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Stephen McGann

Speaking to…Stephen McGann

“Do it because you love it. Enthusiasm is the most connective form of communication.”

This is part of a series of interviews with science communicators about science communication. Today we are Speaking to… Stephen McGann

Stephen McGann


Stephen McGann

Who do you work for?

Freelance – so that means everybody. I’ve just finished working as an actor on a BBC TV series called “Call the Midwife.”  I play a doctor in the early years of the NHS, which can involve communicating quite graphic medical detail for a general audience. This feeds into my sci-comm interests rather nicely. I wrote about these experiences for the Imperial College Sci-com blog Refractive Index.

Most recently, I’ve been developing corporate communication skills training for a business in the Middle East, whilst planning the next stage of my academic studies in the field of Science Communication. Also, I’ve just begun collaboration on an great new theatre science project with a children’s theatre group in Essex.

What type of science communication do you do?

As much as possible! It’s such a diverse field, and I like to experience as many channels of science communication as I can. I enjoy STEM print journalism, and spent some time writing for the BBC Online Technology website. Also, my past experience in Arts media has given me some useful insights into live presentation, interview skills, radio and TV, narrative structure, and PR. I enjoy using these media as a means to communicate complexity in a connective, engaging way.

Who is your main audience?

All of us. Like many, I’m sceptical of the idea of some generalised non-science ‘public’ . The best sci-comm I read or watch is multi-layered – allowing for concurrent access points for audience comprehension and appreciation at different levels of expertise. For instance, the night sky is awe-inspiring to the youngest of minds. Yet it is also full of complex physics. Both things needn’t be mutually exclusive in a good communication. Drama understands this layered narrative. Good Sci-comm does too.

How did you get into it?

Like all the best things I’ve done – Circuitously! I am what might charitably be described as a mature *cough* student. I returned to STEM education ten years ago, after many years spent in screen and theatre Arts. My undergraduate degree was in computer science, followed by an MSc in Science Communication at Imperial College London. I was driven by a lifelong interest in the popular view of science, and felt that my communicative work experiences might have something to offer.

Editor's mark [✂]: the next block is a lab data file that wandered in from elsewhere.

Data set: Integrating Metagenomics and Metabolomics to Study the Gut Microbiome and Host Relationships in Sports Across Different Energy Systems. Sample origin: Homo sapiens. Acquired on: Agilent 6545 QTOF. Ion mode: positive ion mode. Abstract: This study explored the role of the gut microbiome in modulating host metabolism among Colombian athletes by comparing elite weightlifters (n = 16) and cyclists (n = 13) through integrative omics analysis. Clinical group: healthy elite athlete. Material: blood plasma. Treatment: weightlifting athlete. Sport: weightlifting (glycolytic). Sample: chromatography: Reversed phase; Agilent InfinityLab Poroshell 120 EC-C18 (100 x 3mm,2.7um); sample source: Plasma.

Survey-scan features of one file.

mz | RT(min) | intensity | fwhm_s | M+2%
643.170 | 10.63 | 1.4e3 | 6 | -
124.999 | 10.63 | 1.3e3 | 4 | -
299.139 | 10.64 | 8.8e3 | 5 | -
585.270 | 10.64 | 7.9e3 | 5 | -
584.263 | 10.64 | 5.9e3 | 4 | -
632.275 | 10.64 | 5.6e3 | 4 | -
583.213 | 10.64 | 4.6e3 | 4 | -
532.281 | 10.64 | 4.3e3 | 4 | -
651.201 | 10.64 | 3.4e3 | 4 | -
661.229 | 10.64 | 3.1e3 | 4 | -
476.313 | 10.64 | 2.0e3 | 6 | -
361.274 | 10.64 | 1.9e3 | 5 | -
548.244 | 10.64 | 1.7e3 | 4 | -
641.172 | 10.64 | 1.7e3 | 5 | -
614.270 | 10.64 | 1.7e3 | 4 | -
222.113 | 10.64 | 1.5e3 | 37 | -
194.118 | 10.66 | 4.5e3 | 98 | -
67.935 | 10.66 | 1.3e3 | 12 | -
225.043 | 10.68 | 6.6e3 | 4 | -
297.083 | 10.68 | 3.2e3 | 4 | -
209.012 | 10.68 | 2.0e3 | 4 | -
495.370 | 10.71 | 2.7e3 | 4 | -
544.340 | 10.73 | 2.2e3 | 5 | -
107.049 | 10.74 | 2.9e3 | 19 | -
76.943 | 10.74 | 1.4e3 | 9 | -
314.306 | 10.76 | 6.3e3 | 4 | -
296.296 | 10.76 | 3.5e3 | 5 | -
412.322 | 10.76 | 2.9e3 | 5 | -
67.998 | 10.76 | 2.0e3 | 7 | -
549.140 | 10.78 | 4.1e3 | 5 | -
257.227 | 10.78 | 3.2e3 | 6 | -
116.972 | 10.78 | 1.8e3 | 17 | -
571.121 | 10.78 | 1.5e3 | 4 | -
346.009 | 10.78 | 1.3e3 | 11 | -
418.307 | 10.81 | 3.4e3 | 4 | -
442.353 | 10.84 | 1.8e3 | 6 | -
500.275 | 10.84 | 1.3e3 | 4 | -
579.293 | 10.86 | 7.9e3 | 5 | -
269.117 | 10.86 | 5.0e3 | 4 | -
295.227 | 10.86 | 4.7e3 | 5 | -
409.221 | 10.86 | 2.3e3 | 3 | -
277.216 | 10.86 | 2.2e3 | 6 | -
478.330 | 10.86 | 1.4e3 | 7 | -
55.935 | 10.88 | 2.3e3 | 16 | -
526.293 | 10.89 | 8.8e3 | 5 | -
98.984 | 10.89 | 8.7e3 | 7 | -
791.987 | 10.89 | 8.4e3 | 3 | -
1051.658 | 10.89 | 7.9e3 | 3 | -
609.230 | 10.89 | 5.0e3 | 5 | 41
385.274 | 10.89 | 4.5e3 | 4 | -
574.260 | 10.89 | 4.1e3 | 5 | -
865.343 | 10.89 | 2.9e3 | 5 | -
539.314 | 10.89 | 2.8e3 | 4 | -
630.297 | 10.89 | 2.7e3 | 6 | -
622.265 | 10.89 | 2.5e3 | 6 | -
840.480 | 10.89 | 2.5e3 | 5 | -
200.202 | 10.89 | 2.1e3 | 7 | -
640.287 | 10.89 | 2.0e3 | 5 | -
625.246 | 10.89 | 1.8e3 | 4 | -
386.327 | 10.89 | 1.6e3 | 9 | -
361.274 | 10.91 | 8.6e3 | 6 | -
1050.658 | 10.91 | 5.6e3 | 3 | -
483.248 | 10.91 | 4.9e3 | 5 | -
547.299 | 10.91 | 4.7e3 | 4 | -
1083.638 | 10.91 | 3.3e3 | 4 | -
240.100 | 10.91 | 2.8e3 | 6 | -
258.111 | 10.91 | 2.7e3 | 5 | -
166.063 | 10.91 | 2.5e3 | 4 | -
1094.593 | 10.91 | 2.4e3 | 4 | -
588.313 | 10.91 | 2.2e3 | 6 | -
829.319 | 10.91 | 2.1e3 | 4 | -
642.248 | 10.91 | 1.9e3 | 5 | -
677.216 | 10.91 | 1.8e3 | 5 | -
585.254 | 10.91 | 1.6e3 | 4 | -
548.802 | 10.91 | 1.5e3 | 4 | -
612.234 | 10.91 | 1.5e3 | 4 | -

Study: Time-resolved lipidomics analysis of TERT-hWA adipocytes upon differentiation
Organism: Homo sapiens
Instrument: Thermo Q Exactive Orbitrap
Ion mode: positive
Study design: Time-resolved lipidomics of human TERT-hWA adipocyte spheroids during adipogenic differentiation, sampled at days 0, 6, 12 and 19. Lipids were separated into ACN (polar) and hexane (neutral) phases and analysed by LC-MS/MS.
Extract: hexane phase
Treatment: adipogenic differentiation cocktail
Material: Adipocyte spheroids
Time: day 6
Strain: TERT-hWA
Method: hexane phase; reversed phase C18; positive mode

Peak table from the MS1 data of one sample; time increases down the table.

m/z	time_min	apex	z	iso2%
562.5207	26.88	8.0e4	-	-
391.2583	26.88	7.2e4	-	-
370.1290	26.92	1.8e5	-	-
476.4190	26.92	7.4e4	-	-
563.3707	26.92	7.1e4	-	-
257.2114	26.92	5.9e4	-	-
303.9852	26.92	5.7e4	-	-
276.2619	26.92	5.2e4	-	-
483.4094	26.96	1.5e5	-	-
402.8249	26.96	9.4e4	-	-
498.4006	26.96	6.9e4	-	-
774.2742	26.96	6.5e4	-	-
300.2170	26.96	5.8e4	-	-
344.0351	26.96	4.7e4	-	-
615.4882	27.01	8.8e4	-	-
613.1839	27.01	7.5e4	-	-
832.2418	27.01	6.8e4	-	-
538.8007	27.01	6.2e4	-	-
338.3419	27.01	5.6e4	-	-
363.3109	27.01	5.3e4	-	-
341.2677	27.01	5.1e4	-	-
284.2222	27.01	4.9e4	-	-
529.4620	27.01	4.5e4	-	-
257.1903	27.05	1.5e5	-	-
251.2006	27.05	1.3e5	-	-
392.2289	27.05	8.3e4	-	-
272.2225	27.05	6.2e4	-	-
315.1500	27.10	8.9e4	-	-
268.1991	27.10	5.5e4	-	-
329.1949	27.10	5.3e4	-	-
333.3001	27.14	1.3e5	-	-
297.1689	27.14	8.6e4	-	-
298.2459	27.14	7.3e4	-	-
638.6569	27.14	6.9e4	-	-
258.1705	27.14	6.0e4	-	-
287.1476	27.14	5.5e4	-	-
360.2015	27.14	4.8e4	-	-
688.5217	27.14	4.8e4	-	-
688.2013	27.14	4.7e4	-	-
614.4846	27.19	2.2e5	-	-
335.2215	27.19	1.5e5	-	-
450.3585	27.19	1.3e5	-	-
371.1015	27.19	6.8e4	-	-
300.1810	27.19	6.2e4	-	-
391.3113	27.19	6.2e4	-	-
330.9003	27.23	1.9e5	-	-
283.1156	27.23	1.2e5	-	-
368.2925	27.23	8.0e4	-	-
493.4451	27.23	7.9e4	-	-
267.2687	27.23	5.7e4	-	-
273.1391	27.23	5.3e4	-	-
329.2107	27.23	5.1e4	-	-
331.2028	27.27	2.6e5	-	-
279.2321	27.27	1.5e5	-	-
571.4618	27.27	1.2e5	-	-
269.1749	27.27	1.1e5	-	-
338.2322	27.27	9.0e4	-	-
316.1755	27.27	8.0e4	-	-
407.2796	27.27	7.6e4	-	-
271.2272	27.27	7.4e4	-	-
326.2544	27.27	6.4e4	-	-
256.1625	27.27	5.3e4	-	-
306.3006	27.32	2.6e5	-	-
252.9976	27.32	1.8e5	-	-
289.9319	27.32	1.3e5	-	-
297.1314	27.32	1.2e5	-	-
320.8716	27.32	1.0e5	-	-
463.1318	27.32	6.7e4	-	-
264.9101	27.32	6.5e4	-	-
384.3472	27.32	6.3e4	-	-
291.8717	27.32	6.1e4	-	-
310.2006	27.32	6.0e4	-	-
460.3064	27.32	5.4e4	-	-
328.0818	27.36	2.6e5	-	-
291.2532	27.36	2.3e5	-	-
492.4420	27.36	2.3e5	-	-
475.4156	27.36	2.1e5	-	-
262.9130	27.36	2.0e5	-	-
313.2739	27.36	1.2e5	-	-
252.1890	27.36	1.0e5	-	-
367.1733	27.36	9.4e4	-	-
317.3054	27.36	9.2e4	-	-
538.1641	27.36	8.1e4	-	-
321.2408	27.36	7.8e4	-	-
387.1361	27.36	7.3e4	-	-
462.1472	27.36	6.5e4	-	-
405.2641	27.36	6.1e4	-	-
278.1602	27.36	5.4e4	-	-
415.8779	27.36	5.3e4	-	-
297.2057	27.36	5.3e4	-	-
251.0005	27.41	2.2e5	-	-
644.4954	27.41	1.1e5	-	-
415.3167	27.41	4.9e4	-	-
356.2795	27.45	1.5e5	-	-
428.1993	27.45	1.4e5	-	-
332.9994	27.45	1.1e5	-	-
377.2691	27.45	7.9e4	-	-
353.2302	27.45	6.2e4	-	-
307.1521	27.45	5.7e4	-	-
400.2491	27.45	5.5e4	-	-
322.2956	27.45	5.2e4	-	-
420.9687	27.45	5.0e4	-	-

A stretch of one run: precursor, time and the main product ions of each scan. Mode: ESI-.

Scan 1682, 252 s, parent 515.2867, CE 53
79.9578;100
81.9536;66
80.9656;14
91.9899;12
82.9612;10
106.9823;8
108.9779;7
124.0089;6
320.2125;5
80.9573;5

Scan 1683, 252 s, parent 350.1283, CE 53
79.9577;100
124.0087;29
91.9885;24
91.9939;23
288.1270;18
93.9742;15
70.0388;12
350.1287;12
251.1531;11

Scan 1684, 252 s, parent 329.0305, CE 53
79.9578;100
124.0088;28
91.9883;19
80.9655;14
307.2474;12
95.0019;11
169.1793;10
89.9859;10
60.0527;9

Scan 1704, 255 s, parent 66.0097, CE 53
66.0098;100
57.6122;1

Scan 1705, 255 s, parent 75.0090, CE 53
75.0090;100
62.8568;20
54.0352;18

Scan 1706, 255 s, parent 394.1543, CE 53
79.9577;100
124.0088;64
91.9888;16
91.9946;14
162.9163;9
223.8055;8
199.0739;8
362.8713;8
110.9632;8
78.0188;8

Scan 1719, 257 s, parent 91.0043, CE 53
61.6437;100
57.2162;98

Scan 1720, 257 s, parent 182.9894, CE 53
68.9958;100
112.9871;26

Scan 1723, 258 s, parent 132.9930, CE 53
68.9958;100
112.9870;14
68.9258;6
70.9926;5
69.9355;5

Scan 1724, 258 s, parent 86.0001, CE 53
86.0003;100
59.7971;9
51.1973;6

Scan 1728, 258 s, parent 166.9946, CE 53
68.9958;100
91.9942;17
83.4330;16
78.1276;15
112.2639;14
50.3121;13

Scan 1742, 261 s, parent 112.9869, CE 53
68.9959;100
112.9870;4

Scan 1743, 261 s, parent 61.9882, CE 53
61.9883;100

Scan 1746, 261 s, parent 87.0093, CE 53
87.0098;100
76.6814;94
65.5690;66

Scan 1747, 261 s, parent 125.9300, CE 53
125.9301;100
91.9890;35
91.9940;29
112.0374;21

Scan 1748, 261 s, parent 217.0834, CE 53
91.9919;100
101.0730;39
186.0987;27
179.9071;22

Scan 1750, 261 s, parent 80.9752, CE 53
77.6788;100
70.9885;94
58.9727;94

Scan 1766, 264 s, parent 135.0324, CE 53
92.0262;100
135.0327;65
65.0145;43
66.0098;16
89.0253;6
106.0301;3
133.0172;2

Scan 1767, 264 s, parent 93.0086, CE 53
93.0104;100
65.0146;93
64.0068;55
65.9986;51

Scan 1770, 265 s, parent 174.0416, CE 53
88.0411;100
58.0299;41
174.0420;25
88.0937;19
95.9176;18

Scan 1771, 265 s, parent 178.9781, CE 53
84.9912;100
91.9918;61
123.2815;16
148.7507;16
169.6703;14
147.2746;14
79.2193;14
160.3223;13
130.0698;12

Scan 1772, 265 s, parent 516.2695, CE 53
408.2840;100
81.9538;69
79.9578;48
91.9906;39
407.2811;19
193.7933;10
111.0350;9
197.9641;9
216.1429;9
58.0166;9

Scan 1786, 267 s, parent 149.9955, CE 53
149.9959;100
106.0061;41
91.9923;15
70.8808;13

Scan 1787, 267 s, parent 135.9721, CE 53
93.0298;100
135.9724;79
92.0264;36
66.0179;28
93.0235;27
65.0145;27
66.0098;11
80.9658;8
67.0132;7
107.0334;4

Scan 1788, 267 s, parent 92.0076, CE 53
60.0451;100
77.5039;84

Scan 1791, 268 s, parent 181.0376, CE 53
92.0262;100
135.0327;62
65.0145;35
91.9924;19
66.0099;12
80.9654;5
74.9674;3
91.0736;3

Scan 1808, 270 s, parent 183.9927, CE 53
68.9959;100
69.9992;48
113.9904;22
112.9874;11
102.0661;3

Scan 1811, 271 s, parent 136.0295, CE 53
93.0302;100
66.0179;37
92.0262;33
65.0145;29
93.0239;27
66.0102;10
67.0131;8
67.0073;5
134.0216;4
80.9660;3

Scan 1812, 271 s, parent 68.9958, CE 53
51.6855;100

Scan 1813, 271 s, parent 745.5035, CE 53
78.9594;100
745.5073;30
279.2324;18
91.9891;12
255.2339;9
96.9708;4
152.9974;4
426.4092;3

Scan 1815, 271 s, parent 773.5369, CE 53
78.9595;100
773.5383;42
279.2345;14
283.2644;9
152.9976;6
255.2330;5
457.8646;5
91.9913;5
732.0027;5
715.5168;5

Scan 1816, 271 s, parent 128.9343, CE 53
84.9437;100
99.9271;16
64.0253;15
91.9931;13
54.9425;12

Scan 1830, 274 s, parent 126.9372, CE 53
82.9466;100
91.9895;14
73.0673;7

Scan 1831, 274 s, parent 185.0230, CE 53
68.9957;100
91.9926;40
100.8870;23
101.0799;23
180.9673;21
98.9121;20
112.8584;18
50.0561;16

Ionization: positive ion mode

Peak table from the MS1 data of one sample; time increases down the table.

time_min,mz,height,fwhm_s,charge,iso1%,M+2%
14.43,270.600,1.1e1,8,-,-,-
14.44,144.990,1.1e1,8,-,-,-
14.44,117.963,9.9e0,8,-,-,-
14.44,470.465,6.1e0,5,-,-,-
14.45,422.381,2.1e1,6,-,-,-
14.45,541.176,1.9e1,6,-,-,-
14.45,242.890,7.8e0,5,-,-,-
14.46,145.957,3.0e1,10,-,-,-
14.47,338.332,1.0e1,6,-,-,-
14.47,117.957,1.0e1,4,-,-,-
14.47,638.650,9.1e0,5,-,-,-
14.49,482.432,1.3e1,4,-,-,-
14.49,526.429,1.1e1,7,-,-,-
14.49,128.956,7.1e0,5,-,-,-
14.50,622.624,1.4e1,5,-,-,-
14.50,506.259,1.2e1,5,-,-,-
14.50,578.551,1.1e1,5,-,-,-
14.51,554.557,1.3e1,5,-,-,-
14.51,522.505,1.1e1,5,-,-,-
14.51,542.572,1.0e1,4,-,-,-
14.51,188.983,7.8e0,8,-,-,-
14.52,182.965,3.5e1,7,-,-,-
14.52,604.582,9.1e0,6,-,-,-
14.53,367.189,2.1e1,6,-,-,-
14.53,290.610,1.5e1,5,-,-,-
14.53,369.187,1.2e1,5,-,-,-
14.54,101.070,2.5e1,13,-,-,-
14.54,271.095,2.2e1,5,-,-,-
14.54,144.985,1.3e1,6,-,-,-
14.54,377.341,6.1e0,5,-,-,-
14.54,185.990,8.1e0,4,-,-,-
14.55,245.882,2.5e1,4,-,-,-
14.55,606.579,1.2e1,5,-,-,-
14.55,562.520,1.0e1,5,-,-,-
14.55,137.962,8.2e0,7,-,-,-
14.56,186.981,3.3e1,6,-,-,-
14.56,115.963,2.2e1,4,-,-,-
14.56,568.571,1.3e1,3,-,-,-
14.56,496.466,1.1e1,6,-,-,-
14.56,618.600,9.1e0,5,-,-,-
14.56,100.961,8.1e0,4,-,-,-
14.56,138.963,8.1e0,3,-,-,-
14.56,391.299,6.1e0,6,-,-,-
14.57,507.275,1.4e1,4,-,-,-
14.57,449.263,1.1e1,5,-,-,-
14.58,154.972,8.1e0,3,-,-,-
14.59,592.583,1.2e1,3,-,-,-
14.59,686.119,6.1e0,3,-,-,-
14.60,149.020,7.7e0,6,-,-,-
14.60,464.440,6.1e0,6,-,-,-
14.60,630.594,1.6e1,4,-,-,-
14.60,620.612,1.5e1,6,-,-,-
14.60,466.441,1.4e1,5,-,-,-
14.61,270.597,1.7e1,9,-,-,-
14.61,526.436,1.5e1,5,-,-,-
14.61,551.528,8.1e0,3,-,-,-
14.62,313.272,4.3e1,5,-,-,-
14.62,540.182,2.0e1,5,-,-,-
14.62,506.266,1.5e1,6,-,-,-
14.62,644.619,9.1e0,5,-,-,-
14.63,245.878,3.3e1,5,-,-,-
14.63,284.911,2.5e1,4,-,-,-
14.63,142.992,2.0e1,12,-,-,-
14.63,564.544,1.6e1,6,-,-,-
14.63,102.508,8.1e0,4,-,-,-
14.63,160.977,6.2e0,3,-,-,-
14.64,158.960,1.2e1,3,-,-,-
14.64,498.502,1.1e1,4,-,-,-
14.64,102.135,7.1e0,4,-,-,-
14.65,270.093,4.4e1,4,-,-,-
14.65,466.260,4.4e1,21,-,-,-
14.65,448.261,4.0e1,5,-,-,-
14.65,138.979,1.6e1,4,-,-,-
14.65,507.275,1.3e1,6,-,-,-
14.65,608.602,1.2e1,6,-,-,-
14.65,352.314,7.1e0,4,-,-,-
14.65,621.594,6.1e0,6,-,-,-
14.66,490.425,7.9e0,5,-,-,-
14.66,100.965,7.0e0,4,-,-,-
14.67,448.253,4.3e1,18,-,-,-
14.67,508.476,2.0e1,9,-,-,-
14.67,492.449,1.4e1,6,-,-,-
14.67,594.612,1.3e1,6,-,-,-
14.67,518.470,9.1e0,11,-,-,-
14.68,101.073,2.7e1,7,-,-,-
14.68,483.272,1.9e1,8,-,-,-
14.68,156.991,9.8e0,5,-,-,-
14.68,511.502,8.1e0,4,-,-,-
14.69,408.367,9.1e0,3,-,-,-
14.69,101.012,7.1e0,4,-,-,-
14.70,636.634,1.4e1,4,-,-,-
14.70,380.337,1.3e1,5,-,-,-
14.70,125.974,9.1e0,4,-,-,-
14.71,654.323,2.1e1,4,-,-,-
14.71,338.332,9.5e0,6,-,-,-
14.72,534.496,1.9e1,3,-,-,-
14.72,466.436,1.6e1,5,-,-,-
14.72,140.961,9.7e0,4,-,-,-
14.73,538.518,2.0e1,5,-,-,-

Why do you do it?

Because I believe there has never been a more important time to engage with complex scientific issues as a global citizen. Science is ours. It belongs to all of us – not simply to an imagined elite. It brings enormous societal benefits. It saves lives. Yet this power entails a collective responsibility to understand, explain and listen. This can require some intimidating multi-disciplinary skills – yet there can be few more useful vocations in the 21st century.

What do you love about science communication?

Its breadth. It is a field which embraces science education, exhibitions, policy, journalism, history, broadcasting, philosophy, documentary, sociology, PR. An enormously varied and vibrant world.

What has been your favourite project?

At Imperial I worked with two fellow students on a project to construct a hoax scientific documentary. This aimed to demonstrate how easily our personal human biases can be manipulated – despite scientific background or training. It was enormous fun to be so duplicitous and unethical for the sake of research!

Any tips for those wanting to get into science communication?

Do it because you love it. Enthusiasm is the most connective form of communication.

You can follow Stephen on Twitter at @StephenMcGann or read his blog The Theatre of Reason